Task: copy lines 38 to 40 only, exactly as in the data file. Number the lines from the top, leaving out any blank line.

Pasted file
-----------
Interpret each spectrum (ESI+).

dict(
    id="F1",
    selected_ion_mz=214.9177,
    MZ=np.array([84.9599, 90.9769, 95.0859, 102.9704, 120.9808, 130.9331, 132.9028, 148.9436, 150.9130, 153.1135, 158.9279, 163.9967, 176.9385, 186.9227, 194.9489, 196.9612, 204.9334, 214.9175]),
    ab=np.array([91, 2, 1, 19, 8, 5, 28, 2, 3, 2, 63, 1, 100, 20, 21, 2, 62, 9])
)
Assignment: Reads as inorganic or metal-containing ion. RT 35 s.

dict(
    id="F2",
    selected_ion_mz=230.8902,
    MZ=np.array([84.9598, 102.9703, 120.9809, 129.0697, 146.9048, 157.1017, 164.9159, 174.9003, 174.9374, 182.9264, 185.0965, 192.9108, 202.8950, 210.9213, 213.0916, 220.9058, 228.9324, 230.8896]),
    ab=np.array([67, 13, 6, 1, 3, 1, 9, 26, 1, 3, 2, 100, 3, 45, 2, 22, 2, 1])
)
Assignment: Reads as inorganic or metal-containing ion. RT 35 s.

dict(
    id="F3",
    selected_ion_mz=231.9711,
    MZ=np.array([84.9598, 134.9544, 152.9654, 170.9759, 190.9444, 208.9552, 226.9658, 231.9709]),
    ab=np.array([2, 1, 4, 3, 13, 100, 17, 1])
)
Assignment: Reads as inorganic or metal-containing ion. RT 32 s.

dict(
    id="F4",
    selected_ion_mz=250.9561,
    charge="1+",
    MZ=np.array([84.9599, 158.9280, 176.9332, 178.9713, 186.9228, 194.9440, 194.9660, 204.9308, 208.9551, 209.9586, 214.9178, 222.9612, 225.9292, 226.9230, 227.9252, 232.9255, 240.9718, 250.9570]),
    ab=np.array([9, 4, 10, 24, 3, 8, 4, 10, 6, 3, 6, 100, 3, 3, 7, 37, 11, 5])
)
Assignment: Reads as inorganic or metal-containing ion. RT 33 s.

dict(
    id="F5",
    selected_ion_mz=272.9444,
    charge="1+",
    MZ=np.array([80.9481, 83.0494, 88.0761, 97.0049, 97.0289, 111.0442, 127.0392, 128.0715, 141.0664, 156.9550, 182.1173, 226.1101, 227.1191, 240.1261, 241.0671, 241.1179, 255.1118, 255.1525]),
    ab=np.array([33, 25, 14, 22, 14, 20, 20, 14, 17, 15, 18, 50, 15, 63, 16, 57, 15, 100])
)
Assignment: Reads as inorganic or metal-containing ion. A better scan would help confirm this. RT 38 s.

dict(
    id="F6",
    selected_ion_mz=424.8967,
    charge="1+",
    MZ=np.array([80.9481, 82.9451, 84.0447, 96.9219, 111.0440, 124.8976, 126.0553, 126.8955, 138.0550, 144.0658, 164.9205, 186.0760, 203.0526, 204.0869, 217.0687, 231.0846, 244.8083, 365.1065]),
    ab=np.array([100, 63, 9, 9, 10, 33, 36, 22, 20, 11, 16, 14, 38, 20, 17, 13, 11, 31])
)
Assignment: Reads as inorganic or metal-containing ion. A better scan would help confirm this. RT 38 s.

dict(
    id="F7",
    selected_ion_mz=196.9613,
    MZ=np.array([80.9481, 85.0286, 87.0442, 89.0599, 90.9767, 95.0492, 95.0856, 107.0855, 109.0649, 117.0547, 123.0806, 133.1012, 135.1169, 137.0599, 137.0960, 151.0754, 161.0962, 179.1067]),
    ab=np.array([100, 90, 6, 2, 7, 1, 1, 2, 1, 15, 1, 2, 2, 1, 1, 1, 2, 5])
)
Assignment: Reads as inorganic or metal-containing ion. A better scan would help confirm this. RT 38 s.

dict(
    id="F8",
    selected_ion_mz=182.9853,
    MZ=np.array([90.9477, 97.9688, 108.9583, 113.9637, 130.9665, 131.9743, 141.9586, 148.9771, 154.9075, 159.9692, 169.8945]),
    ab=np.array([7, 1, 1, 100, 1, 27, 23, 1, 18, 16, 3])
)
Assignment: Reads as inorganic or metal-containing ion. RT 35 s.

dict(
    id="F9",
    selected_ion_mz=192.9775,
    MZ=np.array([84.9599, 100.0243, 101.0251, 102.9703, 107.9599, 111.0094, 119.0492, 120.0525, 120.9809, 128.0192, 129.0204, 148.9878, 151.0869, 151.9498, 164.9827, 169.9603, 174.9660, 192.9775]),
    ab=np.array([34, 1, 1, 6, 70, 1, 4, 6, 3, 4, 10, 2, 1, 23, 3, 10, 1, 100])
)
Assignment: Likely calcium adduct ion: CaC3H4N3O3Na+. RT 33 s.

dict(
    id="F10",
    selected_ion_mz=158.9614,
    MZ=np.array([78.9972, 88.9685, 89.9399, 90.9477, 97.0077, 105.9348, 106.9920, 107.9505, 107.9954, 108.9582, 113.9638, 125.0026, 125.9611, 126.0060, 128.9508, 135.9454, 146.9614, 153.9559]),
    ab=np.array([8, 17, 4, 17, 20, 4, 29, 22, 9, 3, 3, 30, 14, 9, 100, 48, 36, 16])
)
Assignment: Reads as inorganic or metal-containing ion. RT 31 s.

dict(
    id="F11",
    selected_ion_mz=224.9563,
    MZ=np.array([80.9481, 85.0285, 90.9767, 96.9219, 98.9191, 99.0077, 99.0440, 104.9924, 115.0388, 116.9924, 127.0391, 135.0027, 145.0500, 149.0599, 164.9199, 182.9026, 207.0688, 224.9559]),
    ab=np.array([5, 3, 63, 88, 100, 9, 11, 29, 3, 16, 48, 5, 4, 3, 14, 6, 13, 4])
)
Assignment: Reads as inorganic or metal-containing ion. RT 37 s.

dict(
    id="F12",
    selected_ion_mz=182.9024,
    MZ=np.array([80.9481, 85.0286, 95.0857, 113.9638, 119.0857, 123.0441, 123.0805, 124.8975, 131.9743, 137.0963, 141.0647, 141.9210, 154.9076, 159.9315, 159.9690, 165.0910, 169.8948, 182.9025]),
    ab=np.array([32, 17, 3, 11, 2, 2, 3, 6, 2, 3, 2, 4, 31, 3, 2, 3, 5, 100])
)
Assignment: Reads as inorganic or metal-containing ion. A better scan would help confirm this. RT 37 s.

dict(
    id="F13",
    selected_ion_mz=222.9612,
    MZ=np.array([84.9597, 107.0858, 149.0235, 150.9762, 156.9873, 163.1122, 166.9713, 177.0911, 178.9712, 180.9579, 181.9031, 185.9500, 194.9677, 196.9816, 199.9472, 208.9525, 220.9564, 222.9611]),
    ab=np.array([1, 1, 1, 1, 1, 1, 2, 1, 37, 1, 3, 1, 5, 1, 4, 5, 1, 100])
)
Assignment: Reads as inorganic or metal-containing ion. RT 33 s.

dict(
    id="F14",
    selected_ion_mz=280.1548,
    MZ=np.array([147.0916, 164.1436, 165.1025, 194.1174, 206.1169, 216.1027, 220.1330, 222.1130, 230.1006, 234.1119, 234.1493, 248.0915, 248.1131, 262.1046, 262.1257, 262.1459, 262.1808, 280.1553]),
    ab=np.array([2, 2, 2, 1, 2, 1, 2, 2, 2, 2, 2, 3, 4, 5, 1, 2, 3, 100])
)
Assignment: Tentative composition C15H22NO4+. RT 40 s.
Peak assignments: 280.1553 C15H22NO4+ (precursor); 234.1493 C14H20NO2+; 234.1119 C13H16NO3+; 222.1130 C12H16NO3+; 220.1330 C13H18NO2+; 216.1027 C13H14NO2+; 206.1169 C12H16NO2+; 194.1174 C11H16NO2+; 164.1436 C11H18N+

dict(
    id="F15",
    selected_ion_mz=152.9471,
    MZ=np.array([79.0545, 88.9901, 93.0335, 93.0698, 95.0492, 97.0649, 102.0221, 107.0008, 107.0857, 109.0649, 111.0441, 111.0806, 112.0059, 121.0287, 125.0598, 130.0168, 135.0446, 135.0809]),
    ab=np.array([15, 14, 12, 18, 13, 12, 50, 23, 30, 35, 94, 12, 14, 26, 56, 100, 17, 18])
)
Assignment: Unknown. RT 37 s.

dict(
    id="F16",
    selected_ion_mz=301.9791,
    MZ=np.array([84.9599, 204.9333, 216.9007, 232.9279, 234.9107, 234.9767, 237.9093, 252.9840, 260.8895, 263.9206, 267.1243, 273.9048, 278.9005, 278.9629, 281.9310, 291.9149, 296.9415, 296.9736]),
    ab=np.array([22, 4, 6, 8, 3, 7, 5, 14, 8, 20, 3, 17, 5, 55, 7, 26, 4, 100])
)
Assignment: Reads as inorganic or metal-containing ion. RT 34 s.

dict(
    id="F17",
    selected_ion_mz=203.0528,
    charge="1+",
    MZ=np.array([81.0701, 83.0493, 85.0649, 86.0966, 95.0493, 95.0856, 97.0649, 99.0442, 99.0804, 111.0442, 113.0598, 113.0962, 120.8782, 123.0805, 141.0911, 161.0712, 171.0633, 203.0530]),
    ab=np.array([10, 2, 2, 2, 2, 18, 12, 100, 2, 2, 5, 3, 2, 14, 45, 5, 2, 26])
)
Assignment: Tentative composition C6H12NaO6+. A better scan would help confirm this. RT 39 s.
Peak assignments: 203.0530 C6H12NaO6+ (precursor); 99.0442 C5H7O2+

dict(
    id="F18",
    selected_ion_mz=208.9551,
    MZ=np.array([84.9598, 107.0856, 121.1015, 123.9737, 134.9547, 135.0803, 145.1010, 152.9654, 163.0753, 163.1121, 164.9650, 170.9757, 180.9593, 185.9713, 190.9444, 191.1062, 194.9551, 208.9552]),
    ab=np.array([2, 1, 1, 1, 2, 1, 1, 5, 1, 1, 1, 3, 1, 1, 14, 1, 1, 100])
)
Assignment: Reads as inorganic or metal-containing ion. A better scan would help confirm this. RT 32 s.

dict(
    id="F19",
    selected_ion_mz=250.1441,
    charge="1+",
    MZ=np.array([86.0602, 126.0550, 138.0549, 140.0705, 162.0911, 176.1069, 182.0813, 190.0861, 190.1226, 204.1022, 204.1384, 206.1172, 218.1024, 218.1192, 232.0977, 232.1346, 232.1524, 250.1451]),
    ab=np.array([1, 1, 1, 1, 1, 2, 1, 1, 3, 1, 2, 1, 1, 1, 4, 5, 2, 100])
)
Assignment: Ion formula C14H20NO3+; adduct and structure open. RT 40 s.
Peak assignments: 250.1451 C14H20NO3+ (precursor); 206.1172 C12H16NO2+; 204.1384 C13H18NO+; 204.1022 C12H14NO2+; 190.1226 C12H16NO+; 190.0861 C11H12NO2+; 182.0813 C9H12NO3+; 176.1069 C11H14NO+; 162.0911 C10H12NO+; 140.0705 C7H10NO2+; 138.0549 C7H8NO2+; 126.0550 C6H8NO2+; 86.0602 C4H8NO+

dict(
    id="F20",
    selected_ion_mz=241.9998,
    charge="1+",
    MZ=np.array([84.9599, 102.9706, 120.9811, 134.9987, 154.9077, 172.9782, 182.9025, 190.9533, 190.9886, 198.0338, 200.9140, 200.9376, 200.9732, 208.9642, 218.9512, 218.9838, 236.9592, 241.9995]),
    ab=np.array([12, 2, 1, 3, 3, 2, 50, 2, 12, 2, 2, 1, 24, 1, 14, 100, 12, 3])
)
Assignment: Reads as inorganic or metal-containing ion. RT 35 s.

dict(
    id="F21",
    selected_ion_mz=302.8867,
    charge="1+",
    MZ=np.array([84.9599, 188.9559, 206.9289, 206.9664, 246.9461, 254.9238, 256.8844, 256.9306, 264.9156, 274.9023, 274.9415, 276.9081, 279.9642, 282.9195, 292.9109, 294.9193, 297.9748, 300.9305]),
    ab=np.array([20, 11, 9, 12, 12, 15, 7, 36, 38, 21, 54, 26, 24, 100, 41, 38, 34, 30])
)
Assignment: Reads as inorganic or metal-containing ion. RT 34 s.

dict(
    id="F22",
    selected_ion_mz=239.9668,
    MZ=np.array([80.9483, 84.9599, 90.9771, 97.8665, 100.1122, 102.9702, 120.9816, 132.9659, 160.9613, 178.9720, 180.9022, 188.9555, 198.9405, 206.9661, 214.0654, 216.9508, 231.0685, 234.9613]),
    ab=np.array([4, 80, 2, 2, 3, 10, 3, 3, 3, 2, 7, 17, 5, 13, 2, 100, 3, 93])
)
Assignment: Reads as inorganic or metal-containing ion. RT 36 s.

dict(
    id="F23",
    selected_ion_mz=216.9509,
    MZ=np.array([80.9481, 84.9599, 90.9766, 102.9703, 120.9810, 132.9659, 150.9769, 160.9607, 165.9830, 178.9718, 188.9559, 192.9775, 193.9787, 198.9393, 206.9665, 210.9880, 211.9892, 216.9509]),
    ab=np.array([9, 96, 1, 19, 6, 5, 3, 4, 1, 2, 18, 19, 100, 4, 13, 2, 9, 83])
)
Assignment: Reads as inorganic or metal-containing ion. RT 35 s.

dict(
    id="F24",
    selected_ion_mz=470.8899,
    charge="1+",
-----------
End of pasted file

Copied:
Assignment: Reads as inorganic or metal-containing ion. A better scan would help confirm this. RT 38 s.

dict(
    id="F6",